In her letter to Mr Tusk, the prime minister said she had wanted to hold another Commons vote on her withdrawal agreement this week but had been prevented from doing so by Speaker John Bercow.
On Monday, he ruled that bringing it back a third time in its current form would break longstanding conventions designed to prevent MPs from being repeatedly asked the same question.
BBC Europe editor Katya Adler says the mood in Brussels is very sombre as there is a feeling that a no-deal Brexit is now a very real possibility.
A lot is riding on Theresa May's address to the summit on Thursday, our correspondent adds, but the PM's past performances have not gone down well.
Mr Corbyn criticised Mrs May after the speech, saying she was "unable to offer the leadership the country needs".
The Labour leader added: "To continue to bring back her damaging and twice rejected deal without significant changes, while threatening a no deal outcome ruled out by MPs, is unacceptable and reckless."
A string of other MPs also reacted angrily to Mrs May's comments.
Conservative Remain-backer Dominic Grieve said her "attack on the integrity of MPs is very unfortunate".
Speaking to BBC News, the former Attorney General said he would not be "bullied by anyone in government into supporting something that I think will do our country a great deal of harm".
Liberal Democrat MP and supporter of another referendum, Wera Hobhouse, added: "She is not on my side. We will keep fighting for a Peoples Vote."
And former Ukip leader Nigel Farage tweeted that the PM's speech was "appalling and pathetic", adding: "The Brexit betrayal is hers."
But Communities Secretary James Brokenshire said both the prime minister and the country feel "frustration" at not getting her deal through Parliament.
He told BBC Newsnight: "She has been straight with the public, saying we need to not play games, not see the different subterfuges that we have experienced over last number of weeks, to actually crystallise this, to write this down, and make it real.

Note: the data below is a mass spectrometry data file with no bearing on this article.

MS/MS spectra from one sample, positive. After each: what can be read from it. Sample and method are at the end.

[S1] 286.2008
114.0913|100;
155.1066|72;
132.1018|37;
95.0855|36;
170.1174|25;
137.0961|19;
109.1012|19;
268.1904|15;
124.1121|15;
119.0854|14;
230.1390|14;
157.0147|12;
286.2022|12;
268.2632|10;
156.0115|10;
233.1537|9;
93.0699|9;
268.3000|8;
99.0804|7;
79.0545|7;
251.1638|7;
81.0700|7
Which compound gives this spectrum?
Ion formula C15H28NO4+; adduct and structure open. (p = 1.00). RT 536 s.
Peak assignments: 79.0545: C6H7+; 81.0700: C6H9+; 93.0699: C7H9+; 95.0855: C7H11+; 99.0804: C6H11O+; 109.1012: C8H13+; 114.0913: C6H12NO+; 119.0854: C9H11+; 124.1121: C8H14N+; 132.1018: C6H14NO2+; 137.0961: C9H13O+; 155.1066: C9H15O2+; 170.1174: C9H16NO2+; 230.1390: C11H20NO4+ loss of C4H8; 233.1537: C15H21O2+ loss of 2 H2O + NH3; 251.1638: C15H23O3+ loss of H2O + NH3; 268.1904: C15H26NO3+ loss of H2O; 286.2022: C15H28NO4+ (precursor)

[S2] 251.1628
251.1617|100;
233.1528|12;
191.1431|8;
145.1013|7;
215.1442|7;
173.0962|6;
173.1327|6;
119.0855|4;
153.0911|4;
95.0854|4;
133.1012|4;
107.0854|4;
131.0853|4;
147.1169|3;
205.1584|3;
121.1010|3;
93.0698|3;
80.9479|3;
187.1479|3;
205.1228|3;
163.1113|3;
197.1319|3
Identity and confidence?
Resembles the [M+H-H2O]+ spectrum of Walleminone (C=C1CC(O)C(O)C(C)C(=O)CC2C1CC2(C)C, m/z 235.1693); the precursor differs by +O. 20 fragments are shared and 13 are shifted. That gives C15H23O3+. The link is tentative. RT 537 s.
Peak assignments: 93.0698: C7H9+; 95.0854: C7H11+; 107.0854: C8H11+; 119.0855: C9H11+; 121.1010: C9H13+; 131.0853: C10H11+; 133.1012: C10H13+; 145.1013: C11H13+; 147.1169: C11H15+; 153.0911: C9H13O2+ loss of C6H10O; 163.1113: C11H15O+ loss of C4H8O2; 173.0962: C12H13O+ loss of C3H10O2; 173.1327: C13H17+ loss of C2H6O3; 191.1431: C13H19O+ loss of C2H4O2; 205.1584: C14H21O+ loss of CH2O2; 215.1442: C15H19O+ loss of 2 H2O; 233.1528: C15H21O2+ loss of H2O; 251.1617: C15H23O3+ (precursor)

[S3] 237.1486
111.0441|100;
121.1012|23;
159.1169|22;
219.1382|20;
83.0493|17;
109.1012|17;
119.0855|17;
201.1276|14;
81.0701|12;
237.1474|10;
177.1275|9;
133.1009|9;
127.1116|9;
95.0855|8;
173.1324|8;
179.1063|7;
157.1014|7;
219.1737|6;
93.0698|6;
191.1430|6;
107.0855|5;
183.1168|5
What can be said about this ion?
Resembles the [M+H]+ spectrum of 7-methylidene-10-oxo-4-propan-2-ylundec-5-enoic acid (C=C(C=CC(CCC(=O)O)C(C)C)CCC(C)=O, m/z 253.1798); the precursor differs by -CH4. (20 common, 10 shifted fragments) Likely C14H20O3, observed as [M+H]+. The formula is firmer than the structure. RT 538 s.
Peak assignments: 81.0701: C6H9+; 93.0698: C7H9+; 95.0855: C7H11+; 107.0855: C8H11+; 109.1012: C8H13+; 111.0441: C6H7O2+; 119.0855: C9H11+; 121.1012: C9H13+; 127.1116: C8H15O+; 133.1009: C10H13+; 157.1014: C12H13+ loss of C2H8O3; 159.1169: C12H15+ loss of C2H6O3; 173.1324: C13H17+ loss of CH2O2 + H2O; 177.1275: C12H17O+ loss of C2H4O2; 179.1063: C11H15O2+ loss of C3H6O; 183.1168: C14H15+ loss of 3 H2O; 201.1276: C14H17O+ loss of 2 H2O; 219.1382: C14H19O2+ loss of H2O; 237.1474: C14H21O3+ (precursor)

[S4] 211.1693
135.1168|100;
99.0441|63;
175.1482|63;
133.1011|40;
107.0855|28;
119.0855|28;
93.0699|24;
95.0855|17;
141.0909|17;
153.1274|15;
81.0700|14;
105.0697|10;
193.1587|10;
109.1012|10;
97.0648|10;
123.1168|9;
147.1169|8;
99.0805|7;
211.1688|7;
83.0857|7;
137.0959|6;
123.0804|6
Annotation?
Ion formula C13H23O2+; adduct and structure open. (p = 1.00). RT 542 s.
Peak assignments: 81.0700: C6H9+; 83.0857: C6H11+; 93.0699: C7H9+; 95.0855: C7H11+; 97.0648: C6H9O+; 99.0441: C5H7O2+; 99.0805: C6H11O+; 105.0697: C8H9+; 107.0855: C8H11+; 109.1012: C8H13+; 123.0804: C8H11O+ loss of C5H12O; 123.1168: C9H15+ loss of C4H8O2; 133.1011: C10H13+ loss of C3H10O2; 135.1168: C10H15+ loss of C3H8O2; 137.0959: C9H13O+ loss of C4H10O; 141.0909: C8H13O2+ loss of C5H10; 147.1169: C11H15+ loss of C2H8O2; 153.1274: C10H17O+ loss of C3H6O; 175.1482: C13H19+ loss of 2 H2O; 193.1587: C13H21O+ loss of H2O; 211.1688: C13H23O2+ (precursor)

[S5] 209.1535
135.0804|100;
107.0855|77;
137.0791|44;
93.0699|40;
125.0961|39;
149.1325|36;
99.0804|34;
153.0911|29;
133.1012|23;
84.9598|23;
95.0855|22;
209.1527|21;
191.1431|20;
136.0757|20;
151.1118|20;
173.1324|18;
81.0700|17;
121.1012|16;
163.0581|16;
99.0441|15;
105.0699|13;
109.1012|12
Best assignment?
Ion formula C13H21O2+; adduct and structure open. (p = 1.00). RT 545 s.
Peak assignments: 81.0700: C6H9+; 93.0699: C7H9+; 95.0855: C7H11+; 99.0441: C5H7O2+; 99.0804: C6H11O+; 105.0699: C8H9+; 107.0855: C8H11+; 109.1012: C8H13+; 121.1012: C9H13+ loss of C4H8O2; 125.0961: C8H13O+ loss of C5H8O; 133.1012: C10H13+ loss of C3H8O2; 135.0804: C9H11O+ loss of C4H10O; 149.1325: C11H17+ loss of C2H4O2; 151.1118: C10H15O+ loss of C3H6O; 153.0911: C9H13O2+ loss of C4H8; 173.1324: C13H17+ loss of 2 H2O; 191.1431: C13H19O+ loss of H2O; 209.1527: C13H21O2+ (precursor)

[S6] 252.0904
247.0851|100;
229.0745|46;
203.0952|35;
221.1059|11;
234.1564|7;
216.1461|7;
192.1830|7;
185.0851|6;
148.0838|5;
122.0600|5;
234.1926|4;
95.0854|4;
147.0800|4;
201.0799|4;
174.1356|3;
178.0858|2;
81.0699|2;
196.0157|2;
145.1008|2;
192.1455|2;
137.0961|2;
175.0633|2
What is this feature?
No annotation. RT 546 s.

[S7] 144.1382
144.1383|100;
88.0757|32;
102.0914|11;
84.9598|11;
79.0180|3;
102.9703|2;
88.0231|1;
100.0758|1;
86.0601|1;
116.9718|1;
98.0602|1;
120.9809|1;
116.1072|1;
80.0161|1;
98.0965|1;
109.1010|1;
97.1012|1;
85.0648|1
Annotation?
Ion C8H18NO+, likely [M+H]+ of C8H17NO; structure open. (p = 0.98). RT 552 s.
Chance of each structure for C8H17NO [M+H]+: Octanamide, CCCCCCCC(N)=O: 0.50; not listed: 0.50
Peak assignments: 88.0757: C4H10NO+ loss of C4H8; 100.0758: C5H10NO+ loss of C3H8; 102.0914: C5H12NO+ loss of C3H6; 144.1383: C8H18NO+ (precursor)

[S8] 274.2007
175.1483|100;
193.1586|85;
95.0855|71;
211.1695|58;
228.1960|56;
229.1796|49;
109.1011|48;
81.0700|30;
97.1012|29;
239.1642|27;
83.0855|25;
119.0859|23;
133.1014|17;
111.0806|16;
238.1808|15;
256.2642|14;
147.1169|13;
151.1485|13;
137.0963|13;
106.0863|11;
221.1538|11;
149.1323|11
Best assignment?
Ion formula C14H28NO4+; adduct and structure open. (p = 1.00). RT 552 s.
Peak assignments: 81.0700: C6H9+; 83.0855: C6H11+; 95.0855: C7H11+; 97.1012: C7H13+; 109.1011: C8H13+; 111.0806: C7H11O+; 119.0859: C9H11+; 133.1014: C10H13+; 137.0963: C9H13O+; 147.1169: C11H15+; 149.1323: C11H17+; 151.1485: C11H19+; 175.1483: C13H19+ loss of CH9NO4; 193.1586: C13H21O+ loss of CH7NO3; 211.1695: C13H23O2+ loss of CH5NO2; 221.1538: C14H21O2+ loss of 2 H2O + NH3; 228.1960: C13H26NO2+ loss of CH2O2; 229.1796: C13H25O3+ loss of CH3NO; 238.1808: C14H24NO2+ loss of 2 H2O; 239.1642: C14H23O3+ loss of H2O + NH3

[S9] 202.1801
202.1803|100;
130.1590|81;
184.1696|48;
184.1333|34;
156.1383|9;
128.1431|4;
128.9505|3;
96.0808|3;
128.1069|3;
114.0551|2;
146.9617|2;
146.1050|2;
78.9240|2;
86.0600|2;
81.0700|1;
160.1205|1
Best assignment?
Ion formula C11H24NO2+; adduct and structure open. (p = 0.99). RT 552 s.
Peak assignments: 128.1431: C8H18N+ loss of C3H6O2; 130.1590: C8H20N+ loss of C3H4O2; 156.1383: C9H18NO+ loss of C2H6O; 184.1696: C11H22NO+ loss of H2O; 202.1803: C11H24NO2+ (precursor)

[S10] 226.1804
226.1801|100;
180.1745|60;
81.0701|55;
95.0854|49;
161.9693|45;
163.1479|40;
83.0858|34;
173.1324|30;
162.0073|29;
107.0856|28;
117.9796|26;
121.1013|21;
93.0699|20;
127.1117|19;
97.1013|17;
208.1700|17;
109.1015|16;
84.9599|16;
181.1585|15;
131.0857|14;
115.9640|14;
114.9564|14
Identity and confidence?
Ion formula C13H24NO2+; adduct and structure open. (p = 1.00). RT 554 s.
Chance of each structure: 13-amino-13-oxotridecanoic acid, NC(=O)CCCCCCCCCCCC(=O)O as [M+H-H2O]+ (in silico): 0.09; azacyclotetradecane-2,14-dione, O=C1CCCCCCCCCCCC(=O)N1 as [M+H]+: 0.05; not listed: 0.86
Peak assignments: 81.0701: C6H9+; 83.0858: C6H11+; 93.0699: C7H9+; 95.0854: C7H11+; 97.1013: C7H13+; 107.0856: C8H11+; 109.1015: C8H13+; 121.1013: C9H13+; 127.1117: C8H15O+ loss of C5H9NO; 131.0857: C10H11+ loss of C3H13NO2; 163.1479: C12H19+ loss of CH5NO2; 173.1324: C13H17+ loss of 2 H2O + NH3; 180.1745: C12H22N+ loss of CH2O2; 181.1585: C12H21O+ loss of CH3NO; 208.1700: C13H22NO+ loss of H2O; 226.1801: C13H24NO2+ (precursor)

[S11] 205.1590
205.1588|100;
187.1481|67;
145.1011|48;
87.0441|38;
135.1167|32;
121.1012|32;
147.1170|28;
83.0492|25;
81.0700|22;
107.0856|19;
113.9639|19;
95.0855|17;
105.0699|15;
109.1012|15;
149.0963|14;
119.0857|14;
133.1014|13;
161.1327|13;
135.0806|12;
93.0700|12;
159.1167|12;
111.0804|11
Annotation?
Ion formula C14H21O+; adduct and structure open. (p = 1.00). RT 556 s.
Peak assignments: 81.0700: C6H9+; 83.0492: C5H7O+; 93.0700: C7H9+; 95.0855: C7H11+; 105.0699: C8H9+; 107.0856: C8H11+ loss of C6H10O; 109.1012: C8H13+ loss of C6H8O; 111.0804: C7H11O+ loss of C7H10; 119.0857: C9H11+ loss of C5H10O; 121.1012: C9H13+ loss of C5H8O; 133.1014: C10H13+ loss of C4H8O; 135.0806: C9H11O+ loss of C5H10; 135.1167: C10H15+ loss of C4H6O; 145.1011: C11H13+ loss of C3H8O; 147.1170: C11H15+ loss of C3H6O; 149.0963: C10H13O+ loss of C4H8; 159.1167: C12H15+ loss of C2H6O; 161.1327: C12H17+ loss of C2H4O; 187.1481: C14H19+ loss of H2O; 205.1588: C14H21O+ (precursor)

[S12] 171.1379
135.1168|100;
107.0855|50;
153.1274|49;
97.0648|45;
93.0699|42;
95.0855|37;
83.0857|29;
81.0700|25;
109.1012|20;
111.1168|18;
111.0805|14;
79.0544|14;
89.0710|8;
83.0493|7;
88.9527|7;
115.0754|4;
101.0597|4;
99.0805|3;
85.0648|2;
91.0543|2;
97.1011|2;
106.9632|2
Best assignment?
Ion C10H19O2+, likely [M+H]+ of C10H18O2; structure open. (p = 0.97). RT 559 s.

"The fact is that we have a duty and a responsibility to give effect to that referendum and actually frame the choices and the consequences as well."
The prime minister met opposition parties to discuss her proposal for a delay on Wednesday evening ahead of her statement, but sources told the BBC that Mr Corbyn walked out and other leaders remained unimpressed with what they heard.
The Labour leader will also travel to Brussels on Thursday to meet the EU's chief negotiator Michel Barnier. He is expected to hold talks with several EU 27 leaders too.
Earlier on Wednesday, Mrs May met a group of about 20 MPs from her own party who voted against her deal in the first meaningful vote, but backed her in the second.
One of them, Eurosceptic Nigel Evans, said she was told "her neck was on the block".
He said MPs told her if her deal went through, she should not be part of the next phase of the Brexit negotiations, adding: "The buck stops with the prime minister."
Meanwhile, an emergency debate took place in Parliament on Wednesday afternoon, with Labour pressing for further detail about the PM's intentions and demanding that any delay is long enough to allow MPs to "break the impasse and find a way forward".